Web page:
Kurt A. Gardinier: What Is Assemblywoman Mary Pat Angelini Smoking?

marijuanaWhat is Assemblywoman Mary Pat Angelini smoking? In her recent editorial (posted here) she claims that the bill signed by former Gov. Jon Corzine last week, which allows seriously ill patients with certain qualifying conditions to use medical marijuana, “will lead to a certain and significant increase in marijuana use in New Jersey.” That is simply not true. Assemblywoman Angelini bases her thesis from the 2009 study performed by the National Institute on Drug Abuse (NIDA), which showed, among other things, a slight increase in teen marijuana use, but she failed to look at past NIDA studies to make an informed conclusion on the subject.

In 1996, the last NIDA survey taken before any state legalized medical marijuana, 11.3 percent of eighth graders reported current (past 30 days) marijuana use. For 10th graders the figure was 20.4 percent, and for 12th graders it was 21.9 percent. In 2009, after 13 plus years of medical marijuana laws, the figures for current use are 6.5 percent for eighth graders, 15.9 percent for 10th graders and 20.6 percent for 12th graders.

The pattern is the same for lifetime use: In every age group, marijuana use is down, not up, since the medical marijuana debate hit the national stage.

Moreover, official state government surveys of teen drug use (compiled at mpp.org/teenuse) have found that no state with a medical marijuana law has experienced an increase in youth marijuana use since its law’s enactment. In fact, all medical marijuana states have reported overall decreases, many exceeding 50 percent in some age groups.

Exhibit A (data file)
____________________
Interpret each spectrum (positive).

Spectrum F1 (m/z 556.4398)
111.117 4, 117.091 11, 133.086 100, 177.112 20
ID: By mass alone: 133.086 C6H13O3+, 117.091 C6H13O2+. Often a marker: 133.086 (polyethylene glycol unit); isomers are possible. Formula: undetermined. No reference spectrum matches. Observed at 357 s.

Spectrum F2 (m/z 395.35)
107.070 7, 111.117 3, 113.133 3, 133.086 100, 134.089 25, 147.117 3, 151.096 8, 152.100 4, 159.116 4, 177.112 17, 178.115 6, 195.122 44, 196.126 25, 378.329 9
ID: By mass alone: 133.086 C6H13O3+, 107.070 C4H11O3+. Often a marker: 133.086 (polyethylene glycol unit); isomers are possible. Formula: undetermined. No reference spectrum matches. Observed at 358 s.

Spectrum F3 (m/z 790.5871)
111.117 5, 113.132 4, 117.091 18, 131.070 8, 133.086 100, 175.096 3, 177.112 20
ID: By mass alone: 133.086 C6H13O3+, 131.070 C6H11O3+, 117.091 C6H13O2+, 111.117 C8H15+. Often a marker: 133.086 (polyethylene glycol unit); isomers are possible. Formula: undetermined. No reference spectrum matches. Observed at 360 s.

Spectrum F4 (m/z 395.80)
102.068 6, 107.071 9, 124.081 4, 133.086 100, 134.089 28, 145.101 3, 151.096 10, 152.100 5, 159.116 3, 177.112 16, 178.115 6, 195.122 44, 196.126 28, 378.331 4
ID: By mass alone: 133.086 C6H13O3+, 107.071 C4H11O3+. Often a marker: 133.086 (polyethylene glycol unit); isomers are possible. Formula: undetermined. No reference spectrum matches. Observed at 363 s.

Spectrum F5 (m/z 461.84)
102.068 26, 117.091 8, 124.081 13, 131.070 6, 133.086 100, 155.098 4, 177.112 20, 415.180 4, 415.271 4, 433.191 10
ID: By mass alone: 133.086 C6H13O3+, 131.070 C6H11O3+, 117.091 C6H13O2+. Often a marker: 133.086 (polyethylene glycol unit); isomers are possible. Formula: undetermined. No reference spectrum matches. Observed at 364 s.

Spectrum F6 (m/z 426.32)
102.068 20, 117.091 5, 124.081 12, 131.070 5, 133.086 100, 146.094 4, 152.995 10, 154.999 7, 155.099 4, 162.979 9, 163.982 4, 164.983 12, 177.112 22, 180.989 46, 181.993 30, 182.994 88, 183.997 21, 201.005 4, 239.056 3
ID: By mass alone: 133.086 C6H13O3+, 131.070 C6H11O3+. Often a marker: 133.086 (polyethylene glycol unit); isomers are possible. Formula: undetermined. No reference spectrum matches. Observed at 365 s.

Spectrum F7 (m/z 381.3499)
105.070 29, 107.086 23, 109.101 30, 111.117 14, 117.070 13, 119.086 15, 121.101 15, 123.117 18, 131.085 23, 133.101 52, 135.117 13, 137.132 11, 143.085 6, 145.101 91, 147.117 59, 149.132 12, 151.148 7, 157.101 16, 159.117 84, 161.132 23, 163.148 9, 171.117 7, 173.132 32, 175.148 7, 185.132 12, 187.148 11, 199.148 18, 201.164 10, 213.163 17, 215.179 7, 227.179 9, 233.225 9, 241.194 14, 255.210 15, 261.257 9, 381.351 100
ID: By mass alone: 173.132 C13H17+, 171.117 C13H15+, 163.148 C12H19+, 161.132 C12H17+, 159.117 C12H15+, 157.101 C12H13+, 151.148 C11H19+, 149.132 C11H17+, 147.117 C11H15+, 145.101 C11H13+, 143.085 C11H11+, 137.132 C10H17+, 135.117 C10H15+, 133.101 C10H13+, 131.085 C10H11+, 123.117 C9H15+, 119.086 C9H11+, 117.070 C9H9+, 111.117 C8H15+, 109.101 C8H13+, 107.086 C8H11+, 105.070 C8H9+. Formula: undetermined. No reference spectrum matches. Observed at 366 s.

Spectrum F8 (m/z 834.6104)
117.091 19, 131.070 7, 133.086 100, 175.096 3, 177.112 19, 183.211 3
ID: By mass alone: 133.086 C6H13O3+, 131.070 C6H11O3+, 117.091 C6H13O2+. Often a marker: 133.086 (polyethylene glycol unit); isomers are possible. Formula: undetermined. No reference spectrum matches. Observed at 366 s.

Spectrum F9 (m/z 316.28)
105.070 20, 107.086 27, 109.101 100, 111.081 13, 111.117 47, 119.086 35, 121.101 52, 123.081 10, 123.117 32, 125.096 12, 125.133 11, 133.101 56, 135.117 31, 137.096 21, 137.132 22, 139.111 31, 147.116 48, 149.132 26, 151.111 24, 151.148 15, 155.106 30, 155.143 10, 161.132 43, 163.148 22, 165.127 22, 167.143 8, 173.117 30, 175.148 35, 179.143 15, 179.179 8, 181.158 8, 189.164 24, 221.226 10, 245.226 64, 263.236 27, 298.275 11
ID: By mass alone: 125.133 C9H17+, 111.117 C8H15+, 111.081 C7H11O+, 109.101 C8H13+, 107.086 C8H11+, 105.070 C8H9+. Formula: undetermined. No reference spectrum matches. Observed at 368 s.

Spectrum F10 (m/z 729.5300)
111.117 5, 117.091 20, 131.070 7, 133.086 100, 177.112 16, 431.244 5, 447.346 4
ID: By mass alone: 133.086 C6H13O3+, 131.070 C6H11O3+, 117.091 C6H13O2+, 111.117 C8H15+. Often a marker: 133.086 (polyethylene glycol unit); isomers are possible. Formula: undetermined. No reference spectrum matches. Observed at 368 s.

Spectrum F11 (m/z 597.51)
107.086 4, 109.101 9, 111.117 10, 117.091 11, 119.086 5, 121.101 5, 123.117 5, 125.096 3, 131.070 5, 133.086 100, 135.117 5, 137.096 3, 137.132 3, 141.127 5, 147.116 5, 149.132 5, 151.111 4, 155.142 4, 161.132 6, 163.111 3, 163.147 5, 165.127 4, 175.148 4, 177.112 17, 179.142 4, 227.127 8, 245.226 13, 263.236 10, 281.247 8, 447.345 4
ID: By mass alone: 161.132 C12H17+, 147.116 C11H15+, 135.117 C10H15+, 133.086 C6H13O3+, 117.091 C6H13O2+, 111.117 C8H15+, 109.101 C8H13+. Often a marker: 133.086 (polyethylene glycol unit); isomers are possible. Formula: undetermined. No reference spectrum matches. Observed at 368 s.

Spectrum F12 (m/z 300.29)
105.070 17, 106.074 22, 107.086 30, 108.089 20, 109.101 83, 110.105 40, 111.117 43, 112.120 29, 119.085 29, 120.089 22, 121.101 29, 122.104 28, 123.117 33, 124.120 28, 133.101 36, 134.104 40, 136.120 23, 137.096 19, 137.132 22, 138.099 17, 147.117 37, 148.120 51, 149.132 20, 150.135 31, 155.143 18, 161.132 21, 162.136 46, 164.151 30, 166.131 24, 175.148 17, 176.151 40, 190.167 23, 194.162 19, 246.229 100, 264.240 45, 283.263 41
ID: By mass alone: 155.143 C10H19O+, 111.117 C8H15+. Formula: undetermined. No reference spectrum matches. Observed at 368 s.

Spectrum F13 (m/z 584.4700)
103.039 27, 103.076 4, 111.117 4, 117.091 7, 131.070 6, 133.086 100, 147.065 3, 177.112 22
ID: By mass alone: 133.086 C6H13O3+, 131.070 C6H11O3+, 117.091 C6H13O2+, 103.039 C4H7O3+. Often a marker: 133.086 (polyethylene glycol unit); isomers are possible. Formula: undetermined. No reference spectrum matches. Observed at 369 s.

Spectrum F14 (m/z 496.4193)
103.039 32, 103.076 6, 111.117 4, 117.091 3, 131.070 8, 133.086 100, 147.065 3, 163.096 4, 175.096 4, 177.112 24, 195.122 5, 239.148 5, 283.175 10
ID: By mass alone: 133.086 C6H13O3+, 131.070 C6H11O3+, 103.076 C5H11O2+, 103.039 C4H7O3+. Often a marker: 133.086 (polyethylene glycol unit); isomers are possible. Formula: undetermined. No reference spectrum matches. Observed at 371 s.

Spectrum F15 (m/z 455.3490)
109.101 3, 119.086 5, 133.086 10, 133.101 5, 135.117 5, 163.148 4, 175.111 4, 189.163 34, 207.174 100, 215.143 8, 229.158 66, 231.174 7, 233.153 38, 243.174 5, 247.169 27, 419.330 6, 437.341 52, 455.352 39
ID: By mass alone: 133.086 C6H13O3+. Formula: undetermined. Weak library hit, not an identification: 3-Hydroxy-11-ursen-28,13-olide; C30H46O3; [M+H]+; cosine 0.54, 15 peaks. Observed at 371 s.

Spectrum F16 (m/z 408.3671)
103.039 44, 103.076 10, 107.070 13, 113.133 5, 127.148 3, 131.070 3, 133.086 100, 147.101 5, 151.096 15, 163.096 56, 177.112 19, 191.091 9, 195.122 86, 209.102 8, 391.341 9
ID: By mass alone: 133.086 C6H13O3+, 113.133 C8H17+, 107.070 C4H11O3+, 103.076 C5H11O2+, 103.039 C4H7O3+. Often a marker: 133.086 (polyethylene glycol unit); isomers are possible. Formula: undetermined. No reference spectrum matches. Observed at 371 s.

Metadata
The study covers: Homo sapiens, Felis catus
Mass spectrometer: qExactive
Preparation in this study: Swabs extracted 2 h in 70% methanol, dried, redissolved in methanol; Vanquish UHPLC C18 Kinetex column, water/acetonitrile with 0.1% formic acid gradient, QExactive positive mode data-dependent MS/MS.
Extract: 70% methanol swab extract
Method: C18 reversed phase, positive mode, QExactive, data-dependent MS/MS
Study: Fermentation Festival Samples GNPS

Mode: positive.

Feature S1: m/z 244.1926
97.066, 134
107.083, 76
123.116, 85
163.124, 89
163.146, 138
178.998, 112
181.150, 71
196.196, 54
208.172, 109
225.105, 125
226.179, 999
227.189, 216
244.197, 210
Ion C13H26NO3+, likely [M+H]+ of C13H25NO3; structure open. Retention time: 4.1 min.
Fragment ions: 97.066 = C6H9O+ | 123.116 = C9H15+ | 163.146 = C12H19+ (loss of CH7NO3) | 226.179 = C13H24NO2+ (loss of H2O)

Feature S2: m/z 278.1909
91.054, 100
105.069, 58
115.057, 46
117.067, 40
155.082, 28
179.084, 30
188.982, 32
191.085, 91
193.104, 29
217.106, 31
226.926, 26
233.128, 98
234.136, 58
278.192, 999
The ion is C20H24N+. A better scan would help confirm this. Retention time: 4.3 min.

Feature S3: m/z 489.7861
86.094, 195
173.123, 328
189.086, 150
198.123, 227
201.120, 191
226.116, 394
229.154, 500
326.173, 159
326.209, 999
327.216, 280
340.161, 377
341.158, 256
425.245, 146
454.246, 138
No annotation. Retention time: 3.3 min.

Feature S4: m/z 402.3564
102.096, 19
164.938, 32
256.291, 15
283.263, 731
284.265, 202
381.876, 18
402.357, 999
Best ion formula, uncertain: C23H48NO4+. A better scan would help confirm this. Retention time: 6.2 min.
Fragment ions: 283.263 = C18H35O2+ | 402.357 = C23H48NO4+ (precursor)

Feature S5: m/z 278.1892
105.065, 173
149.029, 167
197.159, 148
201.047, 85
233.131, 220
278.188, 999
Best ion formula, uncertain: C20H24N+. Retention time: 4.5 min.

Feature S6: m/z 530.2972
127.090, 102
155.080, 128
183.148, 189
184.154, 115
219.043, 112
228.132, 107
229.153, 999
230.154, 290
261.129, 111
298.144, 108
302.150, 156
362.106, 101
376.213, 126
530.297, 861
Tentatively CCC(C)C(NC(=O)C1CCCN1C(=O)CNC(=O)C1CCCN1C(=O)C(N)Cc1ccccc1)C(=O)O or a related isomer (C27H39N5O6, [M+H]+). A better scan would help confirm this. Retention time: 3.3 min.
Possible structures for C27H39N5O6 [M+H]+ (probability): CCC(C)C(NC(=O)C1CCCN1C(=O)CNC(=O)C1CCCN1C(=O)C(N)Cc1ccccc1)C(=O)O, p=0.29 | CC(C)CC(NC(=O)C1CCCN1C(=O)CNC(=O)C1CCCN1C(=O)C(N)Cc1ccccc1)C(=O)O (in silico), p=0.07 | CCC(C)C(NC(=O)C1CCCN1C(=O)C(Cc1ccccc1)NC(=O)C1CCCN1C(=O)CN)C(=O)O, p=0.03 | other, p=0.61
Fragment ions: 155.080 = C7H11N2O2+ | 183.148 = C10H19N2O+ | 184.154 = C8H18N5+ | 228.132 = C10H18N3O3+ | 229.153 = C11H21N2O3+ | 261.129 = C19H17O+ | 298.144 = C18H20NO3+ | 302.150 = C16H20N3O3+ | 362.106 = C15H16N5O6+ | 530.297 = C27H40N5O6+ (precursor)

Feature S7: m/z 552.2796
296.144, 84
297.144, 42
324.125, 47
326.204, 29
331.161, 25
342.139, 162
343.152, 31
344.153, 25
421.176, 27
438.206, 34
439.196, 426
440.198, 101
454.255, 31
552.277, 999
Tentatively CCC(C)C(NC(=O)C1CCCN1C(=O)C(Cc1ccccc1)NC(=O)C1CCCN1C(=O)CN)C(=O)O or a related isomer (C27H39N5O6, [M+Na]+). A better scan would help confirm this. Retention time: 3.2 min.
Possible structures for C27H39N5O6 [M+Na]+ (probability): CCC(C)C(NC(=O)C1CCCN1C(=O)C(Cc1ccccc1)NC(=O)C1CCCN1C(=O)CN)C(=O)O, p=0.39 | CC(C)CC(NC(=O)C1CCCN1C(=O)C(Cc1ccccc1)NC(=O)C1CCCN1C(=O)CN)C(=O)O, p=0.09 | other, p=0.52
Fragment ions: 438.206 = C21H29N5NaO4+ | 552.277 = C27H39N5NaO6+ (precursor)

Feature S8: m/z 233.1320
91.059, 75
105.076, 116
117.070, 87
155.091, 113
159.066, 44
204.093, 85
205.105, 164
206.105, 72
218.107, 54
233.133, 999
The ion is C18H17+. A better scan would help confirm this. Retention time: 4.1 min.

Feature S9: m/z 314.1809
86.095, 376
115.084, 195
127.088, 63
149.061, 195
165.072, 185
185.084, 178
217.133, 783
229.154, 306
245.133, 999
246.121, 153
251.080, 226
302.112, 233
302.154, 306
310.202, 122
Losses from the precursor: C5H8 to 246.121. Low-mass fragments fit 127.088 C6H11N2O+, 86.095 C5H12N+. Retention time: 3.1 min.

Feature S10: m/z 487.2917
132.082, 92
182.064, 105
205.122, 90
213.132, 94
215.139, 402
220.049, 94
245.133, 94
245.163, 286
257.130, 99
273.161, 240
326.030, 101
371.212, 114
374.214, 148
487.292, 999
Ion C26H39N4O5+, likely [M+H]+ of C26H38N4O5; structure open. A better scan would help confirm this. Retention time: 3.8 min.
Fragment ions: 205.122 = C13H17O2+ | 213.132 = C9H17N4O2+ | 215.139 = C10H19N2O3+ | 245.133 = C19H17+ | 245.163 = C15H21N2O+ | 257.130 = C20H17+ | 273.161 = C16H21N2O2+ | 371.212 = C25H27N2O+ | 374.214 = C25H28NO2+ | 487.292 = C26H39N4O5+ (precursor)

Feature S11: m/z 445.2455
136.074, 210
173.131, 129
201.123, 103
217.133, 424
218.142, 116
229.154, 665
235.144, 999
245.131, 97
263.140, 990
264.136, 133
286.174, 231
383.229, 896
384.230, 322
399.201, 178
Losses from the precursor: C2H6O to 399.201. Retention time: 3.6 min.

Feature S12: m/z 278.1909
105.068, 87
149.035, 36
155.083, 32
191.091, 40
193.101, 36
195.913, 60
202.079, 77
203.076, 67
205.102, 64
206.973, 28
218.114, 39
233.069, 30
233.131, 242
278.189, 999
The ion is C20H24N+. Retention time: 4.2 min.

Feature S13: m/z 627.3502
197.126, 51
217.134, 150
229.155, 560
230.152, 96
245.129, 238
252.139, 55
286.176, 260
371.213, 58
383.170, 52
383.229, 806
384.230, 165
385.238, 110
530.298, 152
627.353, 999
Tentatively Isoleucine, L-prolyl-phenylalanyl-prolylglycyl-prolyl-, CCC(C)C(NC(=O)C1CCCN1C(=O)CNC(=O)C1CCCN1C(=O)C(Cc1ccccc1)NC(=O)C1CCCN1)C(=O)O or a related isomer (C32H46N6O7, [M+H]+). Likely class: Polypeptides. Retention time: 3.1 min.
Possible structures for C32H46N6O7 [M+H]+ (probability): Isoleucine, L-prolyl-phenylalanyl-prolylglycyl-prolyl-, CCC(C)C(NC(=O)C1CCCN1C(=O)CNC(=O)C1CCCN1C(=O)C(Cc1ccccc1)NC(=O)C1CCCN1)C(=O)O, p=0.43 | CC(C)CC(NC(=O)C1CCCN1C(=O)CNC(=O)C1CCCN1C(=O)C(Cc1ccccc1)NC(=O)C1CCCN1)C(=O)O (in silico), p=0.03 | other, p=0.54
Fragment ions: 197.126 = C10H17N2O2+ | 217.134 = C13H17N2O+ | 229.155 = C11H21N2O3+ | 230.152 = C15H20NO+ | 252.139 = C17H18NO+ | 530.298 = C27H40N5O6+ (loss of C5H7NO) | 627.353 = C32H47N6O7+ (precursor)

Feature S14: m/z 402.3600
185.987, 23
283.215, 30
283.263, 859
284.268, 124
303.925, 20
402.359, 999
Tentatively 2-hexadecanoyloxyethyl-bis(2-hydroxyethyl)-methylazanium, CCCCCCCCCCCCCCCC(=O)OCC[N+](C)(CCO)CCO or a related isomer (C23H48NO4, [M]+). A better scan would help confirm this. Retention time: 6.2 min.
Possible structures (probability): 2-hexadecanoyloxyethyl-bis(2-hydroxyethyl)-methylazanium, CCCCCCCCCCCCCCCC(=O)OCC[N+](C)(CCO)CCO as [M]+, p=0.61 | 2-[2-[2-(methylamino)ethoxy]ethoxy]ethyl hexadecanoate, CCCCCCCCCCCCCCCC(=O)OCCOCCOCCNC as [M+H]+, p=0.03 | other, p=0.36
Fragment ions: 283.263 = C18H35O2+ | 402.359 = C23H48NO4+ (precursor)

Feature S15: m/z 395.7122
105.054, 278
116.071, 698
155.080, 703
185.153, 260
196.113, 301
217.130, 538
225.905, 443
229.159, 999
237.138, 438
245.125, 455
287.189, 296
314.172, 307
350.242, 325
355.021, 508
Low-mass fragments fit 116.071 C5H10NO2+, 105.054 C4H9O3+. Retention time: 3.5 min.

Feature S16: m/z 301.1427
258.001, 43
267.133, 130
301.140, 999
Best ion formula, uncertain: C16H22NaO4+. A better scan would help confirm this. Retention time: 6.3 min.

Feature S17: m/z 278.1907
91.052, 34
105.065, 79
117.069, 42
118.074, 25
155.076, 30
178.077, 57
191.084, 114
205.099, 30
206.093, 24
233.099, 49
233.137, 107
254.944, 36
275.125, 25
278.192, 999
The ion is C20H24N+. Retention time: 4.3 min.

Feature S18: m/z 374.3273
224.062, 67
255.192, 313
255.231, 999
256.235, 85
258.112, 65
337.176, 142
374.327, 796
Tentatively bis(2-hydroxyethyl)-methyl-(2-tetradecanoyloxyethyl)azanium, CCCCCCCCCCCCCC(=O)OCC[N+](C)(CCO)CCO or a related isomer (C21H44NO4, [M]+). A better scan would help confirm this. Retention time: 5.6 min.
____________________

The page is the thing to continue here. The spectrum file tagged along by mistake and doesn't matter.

It’s quite a shame some of our politicians continue to repeat unfounded propaganda rather then address the reality that teen access to marijuana isn’t caused by laws that let sick and dying patients use it, it’s caused by a failed policy of prohibition that prevents the sort of sensible regulation we apply to tobacco and alcohol.

Ms. Angelini is also troubled that the “Legislature and not trained scientists will now decide which medicines are safe treatments for chronic diseases,” but that is not the case. The Legislature will not be deciding anything for New Jersey’s chronically ill patients, their doctors will be and that’s the way it should be.

Assemblywoman Angelini needs to start doing what she was elected to do, represent her constituents, the vast majority of whom support medical marijuana laws. A 2006 poll conducted by “the polling company, inc.,” revealed that 86 percent of New Jersey voters say “seriously ill patients should have access to marijuana for medical purposes if a physician recommends it.”

Nationally, a recent Washington Post/ABC News poll revealed that 81 percent of Americans support legalizing marijuana for medical use.

Assemblywoman Angelini is clearly on the wrong side of this issue.

Kurt A. Gardinier is the director of communications at the Washington, D.C.-based Marijuana Policy Project, the nation’s largest marijuana reform organization.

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